On 1 April 2013 wide-ranging changes in respect of the Civil Procedure Rules came into effect.

These changes were in the main the result of Lord Justice Jackson's independent review of the rules governing the costs of civil litigation.

The changes that came into effect on 1 April included the strengthening of the overriding objective to enable the courts to deal with cases justly and at proportionate cost. Further details of the changes can be found here.

The main changes relate to the Court's case management powers. Significant changes have been made to the way in which the Court will deal with claims from the outset, with a particular focus on the first case management conference.

Whilst many will view these changes as adding to the initial costs incurred by those in High Court litigation, they are designed to result in an overall saving of costs.

Together with a number of new procedural requirements, of particular interest are changes to the rules on disclosure, expert evidence and costs budgeting.

Disclosure

Disclosure will now take place from a menu of options which are designed to allow the parties to agree a narrowing down of issues upon which disclosure need be given.

Experts

Expert evidence will only be allowed where it is proportionate. It will be focused on particular issues and experts will be heard together. The "hot-tubbing" of experts will allow the Court to hear from both experts on the same issue at the same time. In principle a good idea, but it may require a change in tactic as particular consideration will be required as to how a party's expert will fare in the face of questioning from opposing experts as well as the Court and counsel.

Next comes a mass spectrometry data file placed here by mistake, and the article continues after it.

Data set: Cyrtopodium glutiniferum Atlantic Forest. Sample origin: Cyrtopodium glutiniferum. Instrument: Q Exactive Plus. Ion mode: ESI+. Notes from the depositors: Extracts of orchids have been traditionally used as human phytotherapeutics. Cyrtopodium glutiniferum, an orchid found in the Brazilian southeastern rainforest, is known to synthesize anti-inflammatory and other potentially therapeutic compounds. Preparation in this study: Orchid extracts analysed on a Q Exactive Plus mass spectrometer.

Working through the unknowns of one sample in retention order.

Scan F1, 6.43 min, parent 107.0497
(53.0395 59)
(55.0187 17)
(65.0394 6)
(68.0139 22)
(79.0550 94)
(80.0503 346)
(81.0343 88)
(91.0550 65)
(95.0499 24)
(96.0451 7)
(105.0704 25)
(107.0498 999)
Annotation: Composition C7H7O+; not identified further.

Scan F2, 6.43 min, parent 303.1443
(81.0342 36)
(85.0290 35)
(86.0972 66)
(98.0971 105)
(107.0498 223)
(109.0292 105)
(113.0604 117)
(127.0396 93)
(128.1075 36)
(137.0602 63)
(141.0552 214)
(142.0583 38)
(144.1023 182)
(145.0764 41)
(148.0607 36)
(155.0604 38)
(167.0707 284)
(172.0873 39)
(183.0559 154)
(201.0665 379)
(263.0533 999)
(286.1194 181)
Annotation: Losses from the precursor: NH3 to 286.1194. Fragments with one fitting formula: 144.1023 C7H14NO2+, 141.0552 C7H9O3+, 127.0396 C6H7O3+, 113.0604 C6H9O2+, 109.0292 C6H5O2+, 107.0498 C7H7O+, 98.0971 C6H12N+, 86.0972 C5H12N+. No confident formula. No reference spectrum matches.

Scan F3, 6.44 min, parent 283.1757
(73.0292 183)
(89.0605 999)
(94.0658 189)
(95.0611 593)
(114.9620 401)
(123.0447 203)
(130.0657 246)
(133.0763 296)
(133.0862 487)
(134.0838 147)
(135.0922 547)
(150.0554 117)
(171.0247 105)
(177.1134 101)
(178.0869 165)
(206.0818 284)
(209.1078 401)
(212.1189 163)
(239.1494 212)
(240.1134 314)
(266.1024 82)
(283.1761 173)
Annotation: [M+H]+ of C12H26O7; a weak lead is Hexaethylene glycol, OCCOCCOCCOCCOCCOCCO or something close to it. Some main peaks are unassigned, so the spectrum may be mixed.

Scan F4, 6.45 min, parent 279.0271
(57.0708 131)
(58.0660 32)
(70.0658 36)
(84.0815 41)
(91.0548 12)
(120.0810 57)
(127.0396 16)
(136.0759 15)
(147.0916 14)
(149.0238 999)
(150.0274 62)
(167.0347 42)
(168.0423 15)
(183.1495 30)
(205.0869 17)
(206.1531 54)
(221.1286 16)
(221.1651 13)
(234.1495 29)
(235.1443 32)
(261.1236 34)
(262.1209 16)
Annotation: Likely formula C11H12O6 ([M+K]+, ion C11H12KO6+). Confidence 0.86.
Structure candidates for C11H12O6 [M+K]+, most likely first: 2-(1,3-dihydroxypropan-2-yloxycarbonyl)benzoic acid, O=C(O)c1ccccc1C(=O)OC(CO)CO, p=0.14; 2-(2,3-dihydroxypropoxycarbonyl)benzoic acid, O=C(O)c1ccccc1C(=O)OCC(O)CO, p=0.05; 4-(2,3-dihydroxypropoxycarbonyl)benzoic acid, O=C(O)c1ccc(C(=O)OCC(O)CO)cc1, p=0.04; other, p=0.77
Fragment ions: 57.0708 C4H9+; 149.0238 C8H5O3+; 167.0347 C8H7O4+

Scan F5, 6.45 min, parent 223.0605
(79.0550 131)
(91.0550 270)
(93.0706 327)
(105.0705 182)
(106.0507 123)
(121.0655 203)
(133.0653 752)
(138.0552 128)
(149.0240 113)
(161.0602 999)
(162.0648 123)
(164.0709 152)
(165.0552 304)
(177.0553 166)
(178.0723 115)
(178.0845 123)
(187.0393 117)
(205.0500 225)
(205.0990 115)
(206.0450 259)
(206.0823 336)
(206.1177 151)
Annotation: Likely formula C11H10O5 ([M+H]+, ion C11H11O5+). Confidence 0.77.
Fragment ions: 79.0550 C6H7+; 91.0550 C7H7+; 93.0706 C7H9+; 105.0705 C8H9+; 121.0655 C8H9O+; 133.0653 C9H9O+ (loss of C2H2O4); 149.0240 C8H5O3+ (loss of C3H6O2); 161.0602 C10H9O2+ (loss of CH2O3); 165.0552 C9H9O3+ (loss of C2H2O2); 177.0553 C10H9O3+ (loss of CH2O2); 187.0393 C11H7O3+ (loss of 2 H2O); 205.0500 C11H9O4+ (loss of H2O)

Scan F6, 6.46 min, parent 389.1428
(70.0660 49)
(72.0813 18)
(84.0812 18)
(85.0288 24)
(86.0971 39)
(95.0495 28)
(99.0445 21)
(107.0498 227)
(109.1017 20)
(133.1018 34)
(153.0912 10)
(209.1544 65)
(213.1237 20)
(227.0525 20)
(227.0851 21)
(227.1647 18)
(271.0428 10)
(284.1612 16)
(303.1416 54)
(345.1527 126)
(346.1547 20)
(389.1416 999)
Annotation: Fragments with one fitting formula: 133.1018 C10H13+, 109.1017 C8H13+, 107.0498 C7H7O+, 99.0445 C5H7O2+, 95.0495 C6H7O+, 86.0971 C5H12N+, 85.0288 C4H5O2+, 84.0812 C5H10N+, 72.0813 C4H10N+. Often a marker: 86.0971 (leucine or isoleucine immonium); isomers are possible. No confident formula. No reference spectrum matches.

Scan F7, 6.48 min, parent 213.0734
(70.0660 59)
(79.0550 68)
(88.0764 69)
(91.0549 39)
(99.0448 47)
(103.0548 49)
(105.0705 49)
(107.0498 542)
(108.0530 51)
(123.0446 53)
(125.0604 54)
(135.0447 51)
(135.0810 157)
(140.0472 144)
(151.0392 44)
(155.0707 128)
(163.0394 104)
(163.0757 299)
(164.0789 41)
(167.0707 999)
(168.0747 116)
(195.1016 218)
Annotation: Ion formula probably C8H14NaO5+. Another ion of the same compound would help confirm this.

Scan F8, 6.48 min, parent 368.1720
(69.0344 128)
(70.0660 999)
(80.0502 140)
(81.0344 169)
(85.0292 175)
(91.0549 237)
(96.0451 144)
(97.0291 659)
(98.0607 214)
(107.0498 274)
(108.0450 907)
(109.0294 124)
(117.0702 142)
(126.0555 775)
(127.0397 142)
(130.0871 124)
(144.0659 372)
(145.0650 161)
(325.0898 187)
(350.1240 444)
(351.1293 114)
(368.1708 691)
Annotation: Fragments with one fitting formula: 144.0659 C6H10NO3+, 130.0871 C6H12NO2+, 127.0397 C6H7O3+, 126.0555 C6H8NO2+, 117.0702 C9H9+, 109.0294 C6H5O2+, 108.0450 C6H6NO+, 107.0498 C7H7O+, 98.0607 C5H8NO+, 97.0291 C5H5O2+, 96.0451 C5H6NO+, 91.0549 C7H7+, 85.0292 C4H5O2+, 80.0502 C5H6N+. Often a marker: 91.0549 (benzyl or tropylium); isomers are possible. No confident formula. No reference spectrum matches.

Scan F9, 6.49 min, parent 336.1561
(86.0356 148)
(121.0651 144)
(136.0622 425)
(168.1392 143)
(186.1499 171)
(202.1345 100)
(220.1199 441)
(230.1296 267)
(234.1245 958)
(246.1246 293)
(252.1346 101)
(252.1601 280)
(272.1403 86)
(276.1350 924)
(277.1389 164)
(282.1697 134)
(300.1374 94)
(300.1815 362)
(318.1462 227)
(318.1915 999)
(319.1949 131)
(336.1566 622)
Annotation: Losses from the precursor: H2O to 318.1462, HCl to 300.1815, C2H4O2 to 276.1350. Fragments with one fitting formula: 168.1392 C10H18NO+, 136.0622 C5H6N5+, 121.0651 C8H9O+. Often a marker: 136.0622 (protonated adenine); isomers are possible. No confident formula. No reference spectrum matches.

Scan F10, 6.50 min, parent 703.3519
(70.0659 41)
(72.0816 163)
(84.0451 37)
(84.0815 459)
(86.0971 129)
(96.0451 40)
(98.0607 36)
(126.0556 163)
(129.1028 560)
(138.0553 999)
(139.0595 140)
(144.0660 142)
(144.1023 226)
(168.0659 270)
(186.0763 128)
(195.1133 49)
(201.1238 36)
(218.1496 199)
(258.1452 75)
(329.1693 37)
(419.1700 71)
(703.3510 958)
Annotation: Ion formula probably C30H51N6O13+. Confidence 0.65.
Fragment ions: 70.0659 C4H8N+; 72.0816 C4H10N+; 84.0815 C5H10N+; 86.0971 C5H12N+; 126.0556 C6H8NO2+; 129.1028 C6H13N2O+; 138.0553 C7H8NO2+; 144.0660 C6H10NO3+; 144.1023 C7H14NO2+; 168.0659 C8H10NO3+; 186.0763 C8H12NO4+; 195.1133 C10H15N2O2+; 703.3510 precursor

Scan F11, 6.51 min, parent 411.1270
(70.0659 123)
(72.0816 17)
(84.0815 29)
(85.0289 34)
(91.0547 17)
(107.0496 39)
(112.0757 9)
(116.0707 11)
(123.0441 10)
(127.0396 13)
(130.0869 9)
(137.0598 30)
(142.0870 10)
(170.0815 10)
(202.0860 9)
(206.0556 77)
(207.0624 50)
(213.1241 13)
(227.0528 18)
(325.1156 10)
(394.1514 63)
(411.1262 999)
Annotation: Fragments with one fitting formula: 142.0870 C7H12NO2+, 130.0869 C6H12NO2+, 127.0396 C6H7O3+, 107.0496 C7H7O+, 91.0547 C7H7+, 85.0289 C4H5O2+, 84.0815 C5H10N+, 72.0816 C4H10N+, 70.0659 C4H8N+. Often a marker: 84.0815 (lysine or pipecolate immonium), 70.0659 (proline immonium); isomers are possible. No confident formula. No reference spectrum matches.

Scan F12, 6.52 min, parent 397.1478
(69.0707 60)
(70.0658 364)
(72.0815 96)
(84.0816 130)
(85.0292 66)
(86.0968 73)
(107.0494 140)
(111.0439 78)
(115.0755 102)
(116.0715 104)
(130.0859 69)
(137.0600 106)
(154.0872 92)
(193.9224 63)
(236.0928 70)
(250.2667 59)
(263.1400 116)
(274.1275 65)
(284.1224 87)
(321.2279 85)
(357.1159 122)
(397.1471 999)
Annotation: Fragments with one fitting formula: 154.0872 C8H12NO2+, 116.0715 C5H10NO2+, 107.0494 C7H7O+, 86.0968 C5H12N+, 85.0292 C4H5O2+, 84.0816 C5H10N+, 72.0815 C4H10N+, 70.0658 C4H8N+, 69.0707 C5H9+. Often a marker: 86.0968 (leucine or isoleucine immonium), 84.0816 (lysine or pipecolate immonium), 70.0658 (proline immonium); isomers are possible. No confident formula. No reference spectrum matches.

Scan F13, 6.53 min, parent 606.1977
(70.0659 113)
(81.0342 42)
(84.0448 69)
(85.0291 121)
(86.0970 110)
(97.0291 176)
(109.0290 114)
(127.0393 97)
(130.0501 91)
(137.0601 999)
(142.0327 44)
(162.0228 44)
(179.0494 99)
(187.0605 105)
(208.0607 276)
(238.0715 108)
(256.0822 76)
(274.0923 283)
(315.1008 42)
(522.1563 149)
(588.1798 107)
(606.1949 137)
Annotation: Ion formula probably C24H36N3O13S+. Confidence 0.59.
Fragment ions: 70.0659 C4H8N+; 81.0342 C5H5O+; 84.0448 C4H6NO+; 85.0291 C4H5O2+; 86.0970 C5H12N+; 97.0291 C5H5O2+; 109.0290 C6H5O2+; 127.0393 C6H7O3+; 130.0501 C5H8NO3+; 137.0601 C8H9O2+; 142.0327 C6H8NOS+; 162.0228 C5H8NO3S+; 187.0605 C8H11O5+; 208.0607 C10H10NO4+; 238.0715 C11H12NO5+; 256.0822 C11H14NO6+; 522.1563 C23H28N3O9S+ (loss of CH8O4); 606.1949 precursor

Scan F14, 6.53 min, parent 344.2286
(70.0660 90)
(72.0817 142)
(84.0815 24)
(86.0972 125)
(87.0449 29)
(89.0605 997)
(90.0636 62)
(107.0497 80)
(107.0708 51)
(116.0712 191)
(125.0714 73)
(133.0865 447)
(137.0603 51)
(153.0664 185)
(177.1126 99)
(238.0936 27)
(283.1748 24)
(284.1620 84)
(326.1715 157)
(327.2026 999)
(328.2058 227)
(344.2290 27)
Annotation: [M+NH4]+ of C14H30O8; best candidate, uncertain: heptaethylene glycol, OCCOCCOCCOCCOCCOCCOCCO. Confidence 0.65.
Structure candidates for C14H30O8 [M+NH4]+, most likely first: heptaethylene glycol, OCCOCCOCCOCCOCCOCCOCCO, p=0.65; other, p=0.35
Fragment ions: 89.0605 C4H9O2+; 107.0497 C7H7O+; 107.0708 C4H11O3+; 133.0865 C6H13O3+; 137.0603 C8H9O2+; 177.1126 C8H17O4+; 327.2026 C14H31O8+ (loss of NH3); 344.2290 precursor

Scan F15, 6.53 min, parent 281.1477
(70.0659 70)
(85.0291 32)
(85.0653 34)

Costs Budgeting

Detailed costs budgeting will be required in the majority of cases. A number of exceptions may apply (the Court will always retain discretion), most notably to claims in the commercial courts and those with a value in excess of £2m. Costs budgets will allow parties greater certainty as to the costs they will recover, or be required to pay out, at the conclusion of the litigation.

It is hoped this will allow greater certainty and save costs in the long run, although many practitioners are yet to be convinced the rules regarding costs budgets will not add a further level of bureaucracy and costs.

It is yet to be seen how these issues will be played out over the coming months although it is expected there will be a number of satellite hearings to explore the scope of the recent changes.